|Three Days and a Child|
|Directed by||Uri Zohar|
|Produced by||Amatsia Hiuni|
|Written by|| Dahn Ben Amotz |
|Music by||Dov Seltzer|
|Edited by||Jacques Ehrlich|
|Distributed by||Ergo Media (US)|
Three Days and a Child (Hebrew : שלושה ימים וילד, translit. Shlosha Yamim Veyeled) is a 1967 Israeli drama film directed by Uri Zohar. It is a modernist adaptation of a short story by the same name by A. B. Yehoshua and draws on the techniques and sensibilities of French New Wave cinema.
Hebrew is a Northwest Semitic language native to Israel. Modern Hebrew was spoken by over nine million people worldwide in 2013. Historically, it is regarded as the language of the Israelites and their ancestors, although the language was not referred to by the name "Hebrew" in the Tanakh itself. The earliest examples of written Paleo-Hebrew date from the 10th century BCE. Hebrew belongs to the West Semitic branch of the Afroasiatic language family. Hebrew is the only Canaanite language still spoken, and the only truly successful example of a revived dead language.
Transliteration is a type of conversion of a text from one script to another that involves swapping letters in predictable ways.
Uri Zohar is a former Israeli film director, actor, and comedian who left the entertainment world to become a rabbi.
Eli (Oded Kotler) is a young graduate student in math who lives with his girlfriend in Jerusalem. He agrees to babysit Shai (Shai Oshorov), the young son of his beloved former girlfriend, Noa (Judith Solé), and her husband. Eli and Shai spend three days touring Jerusalem, as Eli relives painful memories of his life with Noa on the kibbutz and her subsequent rejection of him. Uncertain if he is the child's father, Eli's feelings towards Shay are ambivalent and for unexplained reasons (perhaps resentment, anger, jealousy, alienation, boredom, or guilt) he plays dangerous games with the boy.
Oded Kotler is an Israeli actor. In 1967, he won the award for Best Actor at the 1967 Cannes Film Festival for his role in the film Three Days and a Child.
Jerusalem is a city in the Middle East, located on a plateau in the Judaean Mountains between the Mediterranean and the Dead Sea. It is one of the oldest cities in the world, and is considered holy to the three major Abrahamic religions—Judaism, Christianity, and Islam. Both Israel and the Palestinian Authority claim Jerusalem as their capital, as Israel maintains its primary governmental institutions there and the State of Palestine ultimately foresees it as its seat of power; however, neither claim is widely recognized internationally.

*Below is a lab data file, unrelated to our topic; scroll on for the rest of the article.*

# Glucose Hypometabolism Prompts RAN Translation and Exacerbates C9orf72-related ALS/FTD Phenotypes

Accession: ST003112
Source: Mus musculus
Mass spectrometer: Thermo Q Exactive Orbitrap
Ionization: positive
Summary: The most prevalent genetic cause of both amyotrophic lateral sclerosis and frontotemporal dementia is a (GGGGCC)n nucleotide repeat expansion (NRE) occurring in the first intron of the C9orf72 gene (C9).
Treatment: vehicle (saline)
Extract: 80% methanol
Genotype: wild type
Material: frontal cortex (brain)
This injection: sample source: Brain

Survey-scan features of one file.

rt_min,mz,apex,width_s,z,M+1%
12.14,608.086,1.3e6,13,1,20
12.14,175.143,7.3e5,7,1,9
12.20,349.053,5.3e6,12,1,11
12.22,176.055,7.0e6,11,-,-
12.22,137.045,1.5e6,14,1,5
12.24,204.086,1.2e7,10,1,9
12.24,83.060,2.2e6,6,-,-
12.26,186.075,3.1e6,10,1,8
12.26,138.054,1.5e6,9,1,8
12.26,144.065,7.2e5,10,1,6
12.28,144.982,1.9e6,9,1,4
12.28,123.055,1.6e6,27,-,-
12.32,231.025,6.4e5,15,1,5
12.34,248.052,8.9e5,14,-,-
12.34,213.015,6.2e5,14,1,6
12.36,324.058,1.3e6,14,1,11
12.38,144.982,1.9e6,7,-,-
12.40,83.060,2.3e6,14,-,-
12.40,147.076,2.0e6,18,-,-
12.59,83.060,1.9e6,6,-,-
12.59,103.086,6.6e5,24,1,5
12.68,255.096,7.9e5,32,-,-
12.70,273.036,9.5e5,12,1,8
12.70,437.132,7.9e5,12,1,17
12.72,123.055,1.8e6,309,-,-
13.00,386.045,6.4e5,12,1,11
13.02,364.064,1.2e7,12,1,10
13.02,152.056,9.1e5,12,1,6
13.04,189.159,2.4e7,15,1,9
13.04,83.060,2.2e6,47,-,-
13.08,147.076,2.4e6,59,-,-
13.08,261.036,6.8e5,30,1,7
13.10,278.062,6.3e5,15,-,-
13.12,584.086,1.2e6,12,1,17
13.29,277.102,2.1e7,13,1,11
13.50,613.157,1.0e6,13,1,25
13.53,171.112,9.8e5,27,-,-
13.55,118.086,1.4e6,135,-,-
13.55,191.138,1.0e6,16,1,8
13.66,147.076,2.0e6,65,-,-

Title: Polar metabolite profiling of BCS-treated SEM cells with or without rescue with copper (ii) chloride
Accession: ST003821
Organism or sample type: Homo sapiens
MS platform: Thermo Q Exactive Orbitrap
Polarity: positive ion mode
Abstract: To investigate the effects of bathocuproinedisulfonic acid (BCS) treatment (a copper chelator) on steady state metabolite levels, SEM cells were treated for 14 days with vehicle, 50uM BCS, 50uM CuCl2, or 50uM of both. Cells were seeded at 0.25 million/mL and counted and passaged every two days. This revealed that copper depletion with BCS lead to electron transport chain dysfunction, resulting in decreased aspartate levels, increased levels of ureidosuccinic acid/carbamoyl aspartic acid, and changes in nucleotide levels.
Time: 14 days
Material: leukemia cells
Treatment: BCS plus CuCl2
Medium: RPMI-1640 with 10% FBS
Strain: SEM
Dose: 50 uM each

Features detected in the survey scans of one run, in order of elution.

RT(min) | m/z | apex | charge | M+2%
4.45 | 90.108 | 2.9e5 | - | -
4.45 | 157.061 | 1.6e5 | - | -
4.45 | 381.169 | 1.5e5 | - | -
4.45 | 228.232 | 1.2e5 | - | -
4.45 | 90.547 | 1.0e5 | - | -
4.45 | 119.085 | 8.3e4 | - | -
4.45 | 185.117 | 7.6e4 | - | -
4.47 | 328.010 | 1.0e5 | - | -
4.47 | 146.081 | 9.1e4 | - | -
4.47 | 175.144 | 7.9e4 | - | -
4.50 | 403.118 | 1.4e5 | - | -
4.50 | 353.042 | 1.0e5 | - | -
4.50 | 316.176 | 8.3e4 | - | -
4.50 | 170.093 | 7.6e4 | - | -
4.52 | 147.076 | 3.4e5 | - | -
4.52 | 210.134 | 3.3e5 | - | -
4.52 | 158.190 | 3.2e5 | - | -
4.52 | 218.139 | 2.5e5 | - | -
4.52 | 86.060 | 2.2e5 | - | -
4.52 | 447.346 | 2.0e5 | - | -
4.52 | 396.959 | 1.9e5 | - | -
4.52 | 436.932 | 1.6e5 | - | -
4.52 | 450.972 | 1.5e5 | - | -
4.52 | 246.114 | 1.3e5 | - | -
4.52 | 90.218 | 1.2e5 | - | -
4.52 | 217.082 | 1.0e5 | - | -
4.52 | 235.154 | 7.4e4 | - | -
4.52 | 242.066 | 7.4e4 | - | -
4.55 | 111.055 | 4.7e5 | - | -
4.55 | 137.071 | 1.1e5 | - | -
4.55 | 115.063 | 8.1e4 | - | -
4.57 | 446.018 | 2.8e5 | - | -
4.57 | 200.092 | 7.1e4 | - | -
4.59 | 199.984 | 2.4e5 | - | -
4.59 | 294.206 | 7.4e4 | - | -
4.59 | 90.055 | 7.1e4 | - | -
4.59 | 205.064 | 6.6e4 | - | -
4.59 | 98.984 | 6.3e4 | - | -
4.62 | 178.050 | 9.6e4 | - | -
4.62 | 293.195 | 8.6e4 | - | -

A kibbutz is a collective community in Israel that was traditionally based on agriculture. The first kibbutz, established in 1909, was Degania. Today, farming has been partly supplanted by other economic branches, including industrial plants and high-tech enterprises. Kibbutzim began as utopian communities, a combination of socialism and Zionism. In recent decades, some kibbutzim have been privatized and changes have been made in the communal lifestyle. A member of a kibbutz is called a kibbutznik.
According to one student of Israeli film, Three Days and a Child "ostensibly . . .sets up a dichotomy between [Eli's] alienated life in Jerusalem and the kibbutz idyll. His life in the city is characterized by loneliness, despair, estrangement from his lover and a mise-en-scène that stresses desolation, graves and thorns. In the hero’s consciousness, his kibbutz past is a memory of first love, flowering fields and flowing water. Yet . . . this perception of the protagonist is not so clear cut: life in the kibbutz wasn’t so harmonious, whereas his life in Jerusalem was not so terrible."
Three Days and a Child was a great success, critically and commercially, selling some 308,000 tickets.It was entered into the 1967 Cannes Film Festival where it was nominated for Best Film and Oded Kotler won the award for Best Actor.
The 20th Cannes Film Festival was held from 27 April to 12 May 1967. The Grand Prix du Festival International du Film went to the Blowup by Michelangelo Antonioni. The festival opened with J'ai tué Raspoutine, directed by Robert Hossein and closed with Batouk, directed by Jean Jacques Manigot.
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Michal Aviad is director, script writer, producer and senior lecturer at the Department of Cinema and Television, Tel Aviv University.
Nava Semel was an Israeli author, playwright, screenwriter and translator. Her short story collection Kova Zekhukhit was the first work of fiction published in Israel to address the topic of the "Second Generation" - children of Holocaust survivors.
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Doubtful is a 2017 Israeli social drama film, written and directed by Eliran Elya, produced by Oren Rogovin, starring Ran Danker, as Assi, screenwriter and a poet, sentenced to community service as a juvenile delinquency teacher. The film was screened at the Jerusalem Film Festival 2017 and won two awards: Best First Film, Best Cinematography to Shai Goldman, and honorary mention for his performance to Adar Hazazi. Doubtful was nominated for nine Ophir Awards, including Best Actor, Best Director, and Best Film. The film produced following the support of the Israeli Film Fund, Yes, and Gesher Multicultural Film Fund.
Zvi Lieberman was a Russian-born Israeli children’s book author. He immigrated to Palestine during the Second Aliyah period and helped to found Moshav Nahalal. His books became the basis for two landmark films in the history of Israeli cinema - "Oded the Wanderer" (1933) and "Over the Ruins" (1938).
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